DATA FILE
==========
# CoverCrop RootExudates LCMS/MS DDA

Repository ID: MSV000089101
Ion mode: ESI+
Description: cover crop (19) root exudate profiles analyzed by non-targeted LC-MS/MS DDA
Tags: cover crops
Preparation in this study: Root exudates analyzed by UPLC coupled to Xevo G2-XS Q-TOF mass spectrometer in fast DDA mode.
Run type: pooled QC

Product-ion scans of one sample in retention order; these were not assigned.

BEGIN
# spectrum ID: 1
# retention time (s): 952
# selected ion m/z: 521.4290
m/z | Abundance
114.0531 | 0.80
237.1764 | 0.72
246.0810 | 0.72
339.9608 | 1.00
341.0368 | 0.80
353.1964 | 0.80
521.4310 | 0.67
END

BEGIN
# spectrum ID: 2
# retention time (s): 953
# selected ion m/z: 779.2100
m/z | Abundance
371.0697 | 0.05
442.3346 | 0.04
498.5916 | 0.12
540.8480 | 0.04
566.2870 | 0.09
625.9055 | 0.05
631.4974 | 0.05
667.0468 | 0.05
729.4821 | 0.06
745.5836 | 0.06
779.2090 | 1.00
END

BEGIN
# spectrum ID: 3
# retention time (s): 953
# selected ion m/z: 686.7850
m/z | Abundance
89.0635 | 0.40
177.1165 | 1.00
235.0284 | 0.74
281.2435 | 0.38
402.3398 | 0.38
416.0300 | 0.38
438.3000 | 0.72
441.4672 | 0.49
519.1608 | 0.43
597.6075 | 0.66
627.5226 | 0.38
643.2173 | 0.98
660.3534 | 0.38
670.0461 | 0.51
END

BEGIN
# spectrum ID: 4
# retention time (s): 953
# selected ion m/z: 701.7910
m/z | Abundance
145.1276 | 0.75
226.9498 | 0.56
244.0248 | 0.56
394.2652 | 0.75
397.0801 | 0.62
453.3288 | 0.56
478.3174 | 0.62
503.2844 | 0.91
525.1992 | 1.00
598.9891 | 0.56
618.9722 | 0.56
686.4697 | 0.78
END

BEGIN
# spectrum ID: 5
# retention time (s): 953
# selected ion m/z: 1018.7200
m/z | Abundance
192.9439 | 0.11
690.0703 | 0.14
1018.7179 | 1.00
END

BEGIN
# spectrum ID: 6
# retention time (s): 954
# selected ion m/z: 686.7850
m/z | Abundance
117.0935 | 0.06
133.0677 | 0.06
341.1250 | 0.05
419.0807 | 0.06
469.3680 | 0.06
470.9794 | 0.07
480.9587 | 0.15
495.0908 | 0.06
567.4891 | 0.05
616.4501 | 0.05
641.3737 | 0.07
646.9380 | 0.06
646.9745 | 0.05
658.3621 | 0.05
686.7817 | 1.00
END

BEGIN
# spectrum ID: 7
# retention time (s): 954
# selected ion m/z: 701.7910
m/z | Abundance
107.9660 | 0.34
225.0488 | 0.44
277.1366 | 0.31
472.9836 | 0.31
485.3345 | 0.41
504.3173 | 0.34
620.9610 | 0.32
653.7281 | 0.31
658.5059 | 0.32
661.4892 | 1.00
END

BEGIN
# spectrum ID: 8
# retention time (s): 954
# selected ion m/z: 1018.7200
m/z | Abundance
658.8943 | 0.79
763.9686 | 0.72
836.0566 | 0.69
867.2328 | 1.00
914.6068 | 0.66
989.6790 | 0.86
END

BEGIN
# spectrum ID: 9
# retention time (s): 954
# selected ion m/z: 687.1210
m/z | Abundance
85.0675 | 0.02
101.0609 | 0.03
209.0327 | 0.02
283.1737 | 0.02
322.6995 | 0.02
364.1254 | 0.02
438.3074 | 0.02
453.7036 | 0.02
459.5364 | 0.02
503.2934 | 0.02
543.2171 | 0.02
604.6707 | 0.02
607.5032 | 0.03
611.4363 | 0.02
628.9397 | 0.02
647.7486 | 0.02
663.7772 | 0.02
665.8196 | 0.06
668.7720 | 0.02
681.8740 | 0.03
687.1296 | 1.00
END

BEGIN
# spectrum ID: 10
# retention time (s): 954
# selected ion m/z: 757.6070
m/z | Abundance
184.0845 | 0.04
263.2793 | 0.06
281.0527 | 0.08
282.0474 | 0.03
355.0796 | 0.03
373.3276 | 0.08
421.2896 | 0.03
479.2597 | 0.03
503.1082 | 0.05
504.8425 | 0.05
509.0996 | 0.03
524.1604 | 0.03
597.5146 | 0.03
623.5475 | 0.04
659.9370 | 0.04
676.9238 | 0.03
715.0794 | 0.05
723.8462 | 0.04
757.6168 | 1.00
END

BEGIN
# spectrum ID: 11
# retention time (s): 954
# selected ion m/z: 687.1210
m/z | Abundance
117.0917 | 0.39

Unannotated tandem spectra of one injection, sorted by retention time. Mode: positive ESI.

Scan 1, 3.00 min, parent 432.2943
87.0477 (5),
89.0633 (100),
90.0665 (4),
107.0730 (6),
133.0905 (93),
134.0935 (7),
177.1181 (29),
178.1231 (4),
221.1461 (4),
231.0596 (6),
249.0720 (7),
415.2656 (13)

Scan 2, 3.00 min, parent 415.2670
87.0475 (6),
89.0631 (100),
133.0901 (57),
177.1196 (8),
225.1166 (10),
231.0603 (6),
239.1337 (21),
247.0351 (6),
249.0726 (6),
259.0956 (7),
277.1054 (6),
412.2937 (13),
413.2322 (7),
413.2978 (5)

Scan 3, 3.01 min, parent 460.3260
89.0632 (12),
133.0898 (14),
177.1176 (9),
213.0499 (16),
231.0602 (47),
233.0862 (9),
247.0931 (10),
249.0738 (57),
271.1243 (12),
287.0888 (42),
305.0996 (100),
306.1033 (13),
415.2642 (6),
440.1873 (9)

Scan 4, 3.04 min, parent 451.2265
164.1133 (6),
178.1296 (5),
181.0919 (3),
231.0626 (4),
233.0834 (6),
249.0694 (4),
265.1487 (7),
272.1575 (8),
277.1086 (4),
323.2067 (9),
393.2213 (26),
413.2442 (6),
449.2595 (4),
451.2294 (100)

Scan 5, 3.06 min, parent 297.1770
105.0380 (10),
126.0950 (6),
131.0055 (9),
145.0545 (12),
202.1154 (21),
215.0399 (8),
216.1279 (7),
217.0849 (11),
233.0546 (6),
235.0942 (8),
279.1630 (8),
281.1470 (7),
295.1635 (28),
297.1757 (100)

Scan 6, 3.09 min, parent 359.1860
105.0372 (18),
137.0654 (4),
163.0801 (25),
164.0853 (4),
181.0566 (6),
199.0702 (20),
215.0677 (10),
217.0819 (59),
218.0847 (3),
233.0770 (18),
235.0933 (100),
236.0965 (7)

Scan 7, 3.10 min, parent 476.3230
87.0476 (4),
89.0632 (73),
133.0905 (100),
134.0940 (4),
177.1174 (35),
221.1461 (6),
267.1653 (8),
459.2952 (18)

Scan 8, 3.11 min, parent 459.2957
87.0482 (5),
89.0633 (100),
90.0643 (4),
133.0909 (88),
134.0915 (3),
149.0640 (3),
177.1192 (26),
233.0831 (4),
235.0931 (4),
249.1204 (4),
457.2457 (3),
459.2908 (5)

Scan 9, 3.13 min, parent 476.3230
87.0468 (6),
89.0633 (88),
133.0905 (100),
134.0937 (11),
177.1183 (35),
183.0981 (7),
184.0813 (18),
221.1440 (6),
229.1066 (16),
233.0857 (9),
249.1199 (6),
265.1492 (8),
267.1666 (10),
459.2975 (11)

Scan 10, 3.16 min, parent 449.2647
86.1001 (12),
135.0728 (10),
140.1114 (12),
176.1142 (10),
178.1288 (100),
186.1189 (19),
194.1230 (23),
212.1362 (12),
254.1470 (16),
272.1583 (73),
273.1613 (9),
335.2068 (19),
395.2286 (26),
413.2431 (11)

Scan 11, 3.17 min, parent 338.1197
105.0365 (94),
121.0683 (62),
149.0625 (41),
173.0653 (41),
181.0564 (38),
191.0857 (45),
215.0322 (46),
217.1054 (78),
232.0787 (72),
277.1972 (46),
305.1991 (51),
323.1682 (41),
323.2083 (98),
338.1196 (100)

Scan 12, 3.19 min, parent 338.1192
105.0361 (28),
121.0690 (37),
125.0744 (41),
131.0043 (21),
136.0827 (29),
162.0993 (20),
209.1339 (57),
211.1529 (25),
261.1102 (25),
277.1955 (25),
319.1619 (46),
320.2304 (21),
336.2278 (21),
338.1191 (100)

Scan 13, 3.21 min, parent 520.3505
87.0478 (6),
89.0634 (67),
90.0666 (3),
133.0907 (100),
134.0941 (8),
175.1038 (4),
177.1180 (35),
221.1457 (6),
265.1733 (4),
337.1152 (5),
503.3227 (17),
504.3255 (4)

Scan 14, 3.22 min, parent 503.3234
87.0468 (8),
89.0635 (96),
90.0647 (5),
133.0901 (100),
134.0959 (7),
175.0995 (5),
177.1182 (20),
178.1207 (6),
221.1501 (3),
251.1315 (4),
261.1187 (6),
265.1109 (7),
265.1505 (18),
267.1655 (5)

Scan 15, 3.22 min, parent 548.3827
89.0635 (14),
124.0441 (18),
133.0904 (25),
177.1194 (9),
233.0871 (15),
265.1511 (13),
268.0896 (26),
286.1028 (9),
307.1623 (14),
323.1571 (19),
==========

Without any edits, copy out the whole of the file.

# CoverCrop RootExudates LCMS/MS DDA

Repository ID: MSV000089101
Ion mode: ESI+
Description: cover crop (19) root exudate profiles analyzed by non-targeted LC-MS/MS DDA
Tags: cover crops
Preparation in this study: Root exudates analyzed by UPLC coupled to Xevo G2-XS Q-TOF mass spectrometer in fast DDA mode.
Run type: pooled QC

Product-ion scans of one sample in retention order; these were not assigned.

BEGIN
# spectrum ID: 1
# retention time (s): 952
# selected ion m/z: 521.4290
m/z | Abundance
114.0531 | 0.80
237.1764 | 0.72
246.0810 | 0.72
339.9608 | 1.00
341.0368 | 0.80
353.1964 | 0.80
521.4310 | 0.67
END

BEGIN
# spectrum ID: 2
# retention time (s): 953
# selected ion m/z: 779.2100
m/z | Abundance
371.0697 | 0.05
442.3346 | 0.04
498.5916 | 0.12
540.8480 | 0.04
566.2870 | 0.09
625.9055 | 0.05
631.4974 | 0.05
667.0468 | 0.05
729.4821 | 0.06
745.5836 | 0.06
779.2090 | 1.00
END

BEGIN
# spectrum ID: 3
# retention time (s): 953
# selected ion m/z: 686.7850
m/z | Abundance
89.0635 | 0.40
177.1165 | 1.00
235.0284 | 0.74
281.2435 | 0.38
402.3398 | 0.38
416.0300 | 0.38
438.3000 | 0.72
441.4672 | 0.49
519.1608 | 0.43
597.6075 | 0.66
627.5226 | 0.38
643.2173 | 0.98
660.3534 | 0.38
670.0461 | 0.51
END

BEGIN
# spectrum ID: 4
# retention time (s): 953
# selected ion m/z: 701.7910
m/z | Abundance
145.1276 | 0.75
226.9498 | 0.56
244.0248 | 0.56
394.2652 | 0.75
397.0801 | 0.62
453.3288 | 0.56
478.3174 | 0.62
503.2844 | 0.91
525.1992 | 1.00
598.9891 | 0.56
618.9722 | 0.56
686.4697 | 0.78
END

BEGIN
# spectrum ID: 5
# retention time (s): 953
# selected ion m/z: 1018.7200
m/z | Abundance
192.9439 | 0.11
690.0703 | 0.14
1018.7179 | 1.00
END

BEGIN
# spectrum ID: 6
# retention time (s): 954
# selected ion m/z: 686.7850
m/z | Abundance
117.0935 | 0.06
133.0677 | 0.06
341.1250 | 0.05
419.0807 | 0.06
469.3680 | 0.06
470.9794 | 0.07
480.9587 | 0.15
495.0908 | 0.06
567.4891 | 0.05
616.4501 | 0.05
641.3737 | 0.07
646.9380 | 0.06
646.9745 | 0.05
658.3621 | 0.05
686.7817 | 1.00
END

BEGIN
# spectrum ID: 7
# retention time (s): 954
# selected ion m/z: 701.7910
m/z | Abundance
107.9660 | 0.34
225.0488 | 0.44
277.1366 | 0.31
472.9836 | 0.31
485.3345 | 0.41
504.3173 | 0.34
620.9610 | 0.32
653.7281 | 0.31
658.5059 | 0.32
661.4892 | 1.00
END

BEGIN
# spectrum ID: 8
# retention time (s): 954
# selected ion m/z: 1018.7200
m/z | Abundance
658.8943 | 0.79
763.9686 | 0.72
836.0566 | 0.69
867.2328 | 1.00
914.6068 | 0.66
989.6790 | 0.86
END

BEGIN
# spectrum ID: 9
# retention time (s): 954
# selected ion m/z: 687.1210
m/z | Abundance
85.0675 | 0.02
101.0609 | 0.03
209.0327 | 0.02
283.1737 | 0.02
322.6995 | 0.02
364.1254 | 0.02
438.3074 | 0.02
453.7036 | 0.02
459.5364 | 0.02
503.2934 | 0.02
543.2171 | 0.02
604.6707 | 0.02
607.5032 | 0.03
611.4363 | 0.02
628.9397 | 0.02
647.7486 | 0.02
663.7772 | 0.02
665.8196 | 0.06
668.7720 | 0.02
681.8740 | 0.03
687.1296 | 1.00
END

BEGIN
# spectrum ID: 10
# retention time (s): 954
# selected ion m/z: 757.6070
m/z | Abundance
184.0845 | 0.04
263.2793 | 0.06
281.0527 | 0.08
282.0474 | 0.03
355.0796 | 0.03
373.3276 | 0.08
421.2896 | 0.03
479.2597 | 0.03
503.1082 | 0.05
504.8425 | 0.05
509.0996 | 0.03
524.1604 | 0.03
597.5146 | 0.03
623.5475 | 0.04
659.9370 | 0.04
676.9238 | 0.03
715.0794 | 0.05
723.8462 | 0.04
757.6168 | 1.00
END

BEGIN
# spectrum ID: 11
# retention time (s): 954
# selected ion m/z: 687.1210
m/z | Abundance
117.0917 | 0.39

Unannotated tandem spectra of one injection, sorted by retention time. Mode: positive ESI.

Scan 1, 3.00 min, parent 432.2943
87.0477 (5),
89.0633 (100),
90.0665 (4),
107.0730 (6),
133.0905 (93),
134.0935 (7),
177.1181 (29),
178.1231 (4),
221.1461 (4),
231.0596 (6),
249.0720 (7),
415.2656 (13)

Scan 2, 3.00 min, parent 415.2670
87.0475 (6),
89.0631 (100),
133.0901 (57),
177.1196 (8),
225.1166 (10),
231.0603 (6),
239.1337 (21),
247.0351 (6),
249.0726 (6),
259.0956 (7),
277.1054 (6),
412.2937 (13),
413.2322 (7),
413.2978 (5)

Scan 3, 3.01 min, parent 460.3260
89.0632 (12),
133.0898 (14),
177.1176 (9),
213.0499 (16),
231.0602 (47),
233.0862 (9),
247.0931 (10),
249.0738 (57),
271.1243 (12),
287.0888 (42),
305.0996 (100),
306.1033 (13),
415.2642 (6),
440.1873 (9)

Scan 4, 3.04 min, parent 451.2265
164.1133 (6),
178.1296 (5),
181.0919 (3),
231.0626 (4),
233.0834 (6),
249.0694 (4),
265.1487 (7),
272.1575 (8),
277.1086 (4),
323.2067 (9),
393.2213 (26),
413.2442 (6),
449.2595 (4),
451.2294 (100)

Scan 5, 3.06 min, parent 297.1770
105.0380 (10),
126.0950 (6),
131.0055 (9),
145.0545 (12),
202.1154 (21),
215.0399 (8),
216.1279 (7),
217.0849 (11),
233.0546 (6),
235.0942 (8),
279.1630 (8),
281.1470 (7),
295.1635 (28),
297.1757 (100)

Scan 6, 3.09 min, parent 359.1860
105.0372 (18),
137.0654 (4),
163.0801 (25),
164.0853 (4),
181.0566 (6),
199.0702 (20),
215.0677 (10),
217.0819 (59),
218.0847 (3),
233.0770 (18),
235.0933 (100),
236.0965 (7)

Scan 7, 3.10 min, parent 476.3230
87.0476 (4),
89.0632 (73),
133.0905 (100),
134.0940 (4),
177.1174 (35),
221.1461 (6),
267.1653 (8),
459.2952 (18)

Scan 8, 3.11 min, parent 459.2957
87.0482 (5),
89.0633 (100),
90.0643 (4),
133.0909 (88),
134.0915 (3),
149.0640 (3),
177.1192 (26),
233.0831 (4),
235.0931 (4),
249.1204 (4),
457.2457 (3),
459.2908 (5)

Scan 9, 3.13 min, parent 476.3230
87.0468 (6),
89.0633 (88),
133.0905 (100),
134.0937 (11),
177.1183 (35),
183.0981 (7),
184.0813 (18),
221.1440 (6),
229.1066 (16),
233.0857 (9),
249.1199 (6),
265.1492 (8),
267.1666 (10),
459.2975 (11)

Scan 10, 3.16 min, parent 449.2647
86.1001 (12),
135.0728 (10),
140.1114 (12),
176.1142 (10),
178.1288 (100),
186.1189 (19),
194.1230 (23),
212.1362 (12),
254.1470 (16),
272.1583 (73),
273.1613 (9),
335.2068 (19),
395.2286 (26),
413.2431 (11)

Scan 11, 3.17 min, parent 338.1197
105.0365 (94),
121.0683 (62),
149.0625 (41),
173.0653 (41),
181.0564 (38),
191.0857 (45),
215.0322 (46),
217.1054 (78),
232.0787 (72),
277.1972 (46),
305.1991 (51),
323.1682 (41),
323.2083 (98),
338.1196 (100)

Scan 12, 3.19 min, parent 338.1192
105.0361 (28),
121.0690 (37),
125.0744 (41),
131.0043 (21),
136.0827 (29),
162.0993 (20),
209.1339 (57),
211.1529 (25),
261.1102 (25),
277.1955 (25),
319.1619 (46),
320.2304 (21),
336.2278 (21),
338.1191 (100)

Scan 13, 3.21 min, parent 520.3505
87.0478 (6),
89.0634 (67),
90.0666 (3),
133.0907 (100),
134.0941 (8),
175.1038 (4),
177.1180 (35),
221.1457 (6),
265.1733 (4),
337.1152 (5),
503.3227 (17),
504.3255 (4)

Scan 14, 3.22 min, parent 503.3234
87.0468 (8),
89.0635 (96),
90.0647 (5),
133.0901 (100),
134.0959 (7),
175.0995 (5),
177.1182 (20),
178.1207 (6),
221.1501 (3),
251.1315 (4),
261.1187 (6),
265.1109 (7),
265.1505 (18),
267.1655 (5)

Scan 15, 3.22 min, parent 548.3827
89.0635 (14),
124.0441 (18),
133.0904 (25),
177.1194 (9),
233.0871 (15),
265.1511 (13),
268.0896 (26),
286.1028 (9),
307.1623 (14),
323.1571 (19),